Following the North Carolina baseball team's third and final loss against Boston College last weekend, head coach Scott Forbes reacted bluntly to his team's performance.
“I think you gotta call a spade a spade,” Forbes said. “We got beaten in every aspect of the game this weekend: pitching, defense and timely hitting.”
The then-No. 20 ranked Eagles came to Chapel Hill and played clean, fundamental ball by executing in all facets of the game, which helped them outscore North Carolina by 10 runs during the series. The Tar Heels gave the Eagles 21 free passes — walks or batters hit by a pitch — over the course of the weekend and committed three errors on Friday, which helped Boston College take control.
UNC's woes began in game one when junior starting pitcher Max Carlson lasted only 2.2 innings and surrendered five runs.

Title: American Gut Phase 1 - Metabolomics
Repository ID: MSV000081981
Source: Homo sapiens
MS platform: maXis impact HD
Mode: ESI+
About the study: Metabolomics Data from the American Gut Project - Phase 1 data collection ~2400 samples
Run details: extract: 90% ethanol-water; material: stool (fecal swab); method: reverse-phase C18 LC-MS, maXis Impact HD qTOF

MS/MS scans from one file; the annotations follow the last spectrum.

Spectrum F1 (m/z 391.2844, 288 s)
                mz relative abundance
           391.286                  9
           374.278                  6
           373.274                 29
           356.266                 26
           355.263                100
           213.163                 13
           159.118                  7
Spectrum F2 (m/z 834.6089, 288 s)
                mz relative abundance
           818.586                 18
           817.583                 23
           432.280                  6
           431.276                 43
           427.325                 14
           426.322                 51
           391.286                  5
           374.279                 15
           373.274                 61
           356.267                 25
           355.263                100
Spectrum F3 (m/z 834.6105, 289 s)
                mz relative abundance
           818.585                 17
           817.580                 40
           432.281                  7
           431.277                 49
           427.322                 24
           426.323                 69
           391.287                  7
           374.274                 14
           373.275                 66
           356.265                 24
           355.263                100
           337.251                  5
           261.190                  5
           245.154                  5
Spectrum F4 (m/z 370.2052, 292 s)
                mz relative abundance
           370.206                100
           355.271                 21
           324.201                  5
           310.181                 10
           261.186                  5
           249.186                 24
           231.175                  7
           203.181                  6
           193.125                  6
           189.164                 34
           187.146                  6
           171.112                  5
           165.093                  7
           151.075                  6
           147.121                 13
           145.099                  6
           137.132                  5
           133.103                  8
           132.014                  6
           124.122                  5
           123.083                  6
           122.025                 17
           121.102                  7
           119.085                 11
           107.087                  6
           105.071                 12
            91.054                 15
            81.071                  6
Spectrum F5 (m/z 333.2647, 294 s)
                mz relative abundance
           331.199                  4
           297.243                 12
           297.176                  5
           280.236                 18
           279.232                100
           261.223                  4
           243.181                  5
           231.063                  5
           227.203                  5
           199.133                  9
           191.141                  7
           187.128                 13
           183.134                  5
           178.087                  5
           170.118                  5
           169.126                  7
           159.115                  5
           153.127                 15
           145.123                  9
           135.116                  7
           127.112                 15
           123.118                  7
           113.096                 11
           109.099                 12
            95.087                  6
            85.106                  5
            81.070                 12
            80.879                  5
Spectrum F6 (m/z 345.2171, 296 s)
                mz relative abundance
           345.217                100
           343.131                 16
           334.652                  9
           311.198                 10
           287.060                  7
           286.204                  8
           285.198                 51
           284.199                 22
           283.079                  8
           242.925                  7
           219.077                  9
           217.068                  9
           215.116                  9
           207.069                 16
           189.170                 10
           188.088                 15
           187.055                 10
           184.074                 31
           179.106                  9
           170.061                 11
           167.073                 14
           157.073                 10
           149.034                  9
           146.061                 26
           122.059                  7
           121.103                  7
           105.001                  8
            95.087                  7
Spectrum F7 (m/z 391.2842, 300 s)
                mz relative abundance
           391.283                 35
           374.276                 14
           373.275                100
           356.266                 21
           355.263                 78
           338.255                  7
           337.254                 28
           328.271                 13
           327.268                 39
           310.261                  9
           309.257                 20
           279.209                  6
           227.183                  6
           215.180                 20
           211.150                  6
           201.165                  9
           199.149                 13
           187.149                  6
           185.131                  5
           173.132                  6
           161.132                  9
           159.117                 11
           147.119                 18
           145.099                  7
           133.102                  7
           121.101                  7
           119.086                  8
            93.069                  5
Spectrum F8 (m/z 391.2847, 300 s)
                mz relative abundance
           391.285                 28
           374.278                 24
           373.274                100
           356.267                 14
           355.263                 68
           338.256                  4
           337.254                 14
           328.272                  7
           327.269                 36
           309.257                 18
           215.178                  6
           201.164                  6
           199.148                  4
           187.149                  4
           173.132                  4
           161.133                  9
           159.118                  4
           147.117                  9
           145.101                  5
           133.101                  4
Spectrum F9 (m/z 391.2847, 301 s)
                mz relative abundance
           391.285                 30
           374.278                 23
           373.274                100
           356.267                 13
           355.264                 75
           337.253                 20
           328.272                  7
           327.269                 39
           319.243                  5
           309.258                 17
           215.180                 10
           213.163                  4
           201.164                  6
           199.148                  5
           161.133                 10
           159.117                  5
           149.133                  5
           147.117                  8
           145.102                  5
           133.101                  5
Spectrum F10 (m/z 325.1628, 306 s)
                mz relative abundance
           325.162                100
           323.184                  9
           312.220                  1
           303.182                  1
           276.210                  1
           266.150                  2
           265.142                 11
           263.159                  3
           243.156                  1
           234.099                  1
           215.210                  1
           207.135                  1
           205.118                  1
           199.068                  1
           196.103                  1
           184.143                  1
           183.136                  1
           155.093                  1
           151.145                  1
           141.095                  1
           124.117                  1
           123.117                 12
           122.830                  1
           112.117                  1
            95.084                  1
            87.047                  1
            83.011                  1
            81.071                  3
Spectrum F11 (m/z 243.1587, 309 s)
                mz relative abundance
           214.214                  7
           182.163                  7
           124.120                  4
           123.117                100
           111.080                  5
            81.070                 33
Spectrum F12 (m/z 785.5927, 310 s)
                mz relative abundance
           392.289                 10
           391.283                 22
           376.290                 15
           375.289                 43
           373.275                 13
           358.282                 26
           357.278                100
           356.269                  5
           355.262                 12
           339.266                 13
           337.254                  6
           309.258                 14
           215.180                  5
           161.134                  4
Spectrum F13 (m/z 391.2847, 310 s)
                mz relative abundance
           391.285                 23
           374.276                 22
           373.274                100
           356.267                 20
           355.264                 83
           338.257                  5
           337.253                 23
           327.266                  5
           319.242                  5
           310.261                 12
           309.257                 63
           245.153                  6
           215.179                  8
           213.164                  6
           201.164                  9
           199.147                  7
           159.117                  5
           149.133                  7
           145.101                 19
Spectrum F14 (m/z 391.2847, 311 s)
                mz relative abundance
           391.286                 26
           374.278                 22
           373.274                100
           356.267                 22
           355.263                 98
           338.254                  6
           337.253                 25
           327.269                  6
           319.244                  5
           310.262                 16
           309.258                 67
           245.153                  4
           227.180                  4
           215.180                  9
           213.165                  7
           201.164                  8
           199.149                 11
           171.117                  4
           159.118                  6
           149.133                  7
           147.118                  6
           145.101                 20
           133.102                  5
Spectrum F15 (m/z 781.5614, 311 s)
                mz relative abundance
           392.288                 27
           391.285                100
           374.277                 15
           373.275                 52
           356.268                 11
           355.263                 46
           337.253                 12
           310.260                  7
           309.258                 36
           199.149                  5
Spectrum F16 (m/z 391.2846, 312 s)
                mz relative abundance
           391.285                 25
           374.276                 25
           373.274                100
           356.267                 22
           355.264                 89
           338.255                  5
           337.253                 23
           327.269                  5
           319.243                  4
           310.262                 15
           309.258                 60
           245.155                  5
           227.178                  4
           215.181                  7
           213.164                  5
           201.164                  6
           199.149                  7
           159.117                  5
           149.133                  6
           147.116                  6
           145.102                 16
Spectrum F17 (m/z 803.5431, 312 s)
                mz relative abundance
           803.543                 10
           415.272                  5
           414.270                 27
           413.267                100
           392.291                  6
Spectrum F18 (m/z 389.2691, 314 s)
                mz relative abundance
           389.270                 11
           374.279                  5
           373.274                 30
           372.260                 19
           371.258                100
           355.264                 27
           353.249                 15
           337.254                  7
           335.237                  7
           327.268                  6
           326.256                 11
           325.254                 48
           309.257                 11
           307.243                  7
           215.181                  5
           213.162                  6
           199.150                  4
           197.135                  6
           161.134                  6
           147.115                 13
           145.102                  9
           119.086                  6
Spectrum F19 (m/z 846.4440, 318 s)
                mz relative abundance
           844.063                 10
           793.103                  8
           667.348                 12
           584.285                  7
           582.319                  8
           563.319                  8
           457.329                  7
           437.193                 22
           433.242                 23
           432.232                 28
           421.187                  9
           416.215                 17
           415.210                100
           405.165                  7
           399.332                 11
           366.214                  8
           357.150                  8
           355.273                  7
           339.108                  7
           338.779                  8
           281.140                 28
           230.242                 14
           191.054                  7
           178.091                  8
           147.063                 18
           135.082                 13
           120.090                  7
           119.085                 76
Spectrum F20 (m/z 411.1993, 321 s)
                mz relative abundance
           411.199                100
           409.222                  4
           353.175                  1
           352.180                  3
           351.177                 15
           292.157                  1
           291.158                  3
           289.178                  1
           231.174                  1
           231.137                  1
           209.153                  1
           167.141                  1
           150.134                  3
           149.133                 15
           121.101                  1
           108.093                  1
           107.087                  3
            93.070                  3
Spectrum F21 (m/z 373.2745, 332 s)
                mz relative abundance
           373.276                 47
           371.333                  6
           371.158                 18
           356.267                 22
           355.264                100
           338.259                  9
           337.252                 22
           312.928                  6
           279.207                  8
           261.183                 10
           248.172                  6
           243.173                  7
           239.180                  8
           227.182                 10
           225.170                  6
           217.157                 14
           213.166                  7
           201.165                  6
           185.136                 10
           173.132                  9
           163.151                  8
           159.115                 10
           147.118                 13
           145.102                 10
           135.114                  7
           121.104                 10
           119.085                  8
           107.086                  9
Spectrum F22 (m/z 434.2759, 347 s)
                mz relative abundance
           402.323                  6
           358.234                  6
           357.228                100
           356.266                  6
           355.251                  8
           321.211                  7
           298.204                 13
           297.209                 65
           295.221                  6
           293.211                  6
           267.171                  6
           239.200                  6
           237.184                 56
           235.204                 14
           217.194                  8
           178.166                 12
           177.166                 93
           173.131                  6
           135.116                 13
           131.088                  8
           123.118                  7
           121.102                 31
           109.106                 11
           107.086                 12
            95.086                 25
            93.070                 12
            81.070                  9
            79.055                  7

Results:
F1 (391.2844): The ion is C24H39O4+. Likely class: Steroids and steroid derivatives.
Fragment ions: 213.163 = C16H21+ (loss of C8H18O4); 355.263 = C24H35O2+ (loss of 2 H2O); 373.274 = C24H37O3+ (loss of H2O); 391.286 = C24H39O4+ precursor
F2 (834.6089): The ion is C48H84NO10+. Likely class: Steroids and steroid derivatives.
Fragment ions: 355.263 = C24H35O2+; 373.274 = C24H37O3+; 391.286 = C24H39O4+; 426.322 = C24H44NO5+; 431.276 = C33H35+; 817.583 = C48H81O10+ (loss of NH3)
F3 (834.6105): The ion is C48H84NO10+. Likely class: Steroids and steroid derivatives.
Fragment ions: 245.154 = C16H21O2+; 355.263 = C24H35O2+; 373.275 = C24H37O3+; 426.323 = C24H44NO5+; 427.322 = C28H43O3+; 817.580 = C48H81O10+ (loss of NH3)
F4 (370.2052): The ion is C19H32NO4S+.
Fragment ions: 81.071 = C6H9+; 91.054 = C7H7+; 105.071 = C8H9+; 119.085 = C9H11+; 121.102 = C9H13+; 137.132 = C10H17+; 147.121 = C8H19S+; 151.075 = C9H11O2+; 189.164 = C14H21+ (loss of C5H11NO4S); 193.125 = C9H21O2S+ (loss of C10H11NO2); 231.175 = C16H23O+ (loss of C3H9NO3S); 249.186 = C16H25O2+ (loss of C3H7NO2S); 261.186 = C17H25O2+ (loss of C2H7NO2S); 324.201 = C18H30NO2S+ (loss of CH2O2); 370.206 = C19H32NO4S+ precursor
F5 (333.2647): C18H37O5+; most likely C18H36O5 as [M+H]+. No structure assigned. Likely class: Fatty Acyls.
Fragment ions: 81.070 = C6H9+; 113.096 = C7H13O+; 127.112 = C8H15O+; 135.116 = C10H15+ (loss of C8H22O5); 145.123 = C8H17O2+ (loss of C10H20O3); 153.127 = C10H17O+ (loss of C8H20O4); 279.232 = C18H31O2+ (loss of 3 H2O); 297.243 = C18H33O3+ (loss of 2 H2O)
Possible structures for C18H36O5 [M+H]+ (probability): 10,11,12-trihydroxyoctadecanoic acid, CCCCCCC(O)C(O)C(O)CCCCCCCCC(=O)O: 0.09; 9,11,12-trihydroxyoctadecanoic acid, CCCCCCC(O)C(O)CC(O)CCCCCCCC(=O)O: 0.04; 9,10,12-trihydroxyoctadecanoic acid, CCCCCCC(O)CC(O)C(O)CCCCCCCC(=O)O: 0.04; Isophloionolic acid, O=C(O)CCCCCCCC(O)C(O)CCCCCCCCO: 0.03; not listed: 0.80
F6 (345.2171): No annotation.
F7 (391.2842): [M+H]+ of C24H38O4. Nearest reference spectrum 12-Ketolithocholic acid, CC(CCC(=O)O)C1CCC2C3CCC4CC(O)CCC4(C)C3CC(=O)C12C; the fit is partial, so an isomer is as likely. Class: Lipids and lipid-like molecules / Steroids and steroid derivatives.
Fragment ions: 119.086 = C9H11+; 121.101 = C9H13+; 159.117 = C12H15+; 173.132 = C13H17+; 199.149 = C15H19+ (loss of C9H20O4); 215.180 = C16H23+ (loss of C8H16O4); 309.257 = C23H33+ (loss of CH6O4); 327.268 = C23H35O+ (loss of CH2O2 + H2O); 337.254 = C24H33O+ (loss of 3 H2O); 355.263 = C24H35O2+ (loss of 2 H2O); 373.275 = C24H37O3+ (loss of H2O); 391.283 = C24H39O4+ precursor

The Tar Heels scored six runs in the first inning but proceeded to follow that monster frame with seven scoreless innings before eking out a late run to force extras.
Forbes was impressed with the “battle offensively” after the team collected 16 hits. He was also drawn to the “outstanding” performance of the bullpen, namely Dalton Pence, Matt Poston and Kevin Eaise.
But when it came to putting the game away — hammering the proverbial nails in the coffin — the Tar Heels were unable to stop the Eagles. The team's three errors ultimately proved fatal.
“(Boston College is) gonna play clean and kind of make you beat yourself,” junior infielder Jackson Van De Brake said. “So I mean, I'm going to keep saying it, we're gonna find a way to get through that.”
The key to conquering the Eagles seemed to be Connor Boviar, who put the Saturday game on his shoulders by holding the Boston College offense at bay. The junior pitcher allowed just two runs in 7.1 innings, but once he exited, the Eagles scored seven more times in the final two frames.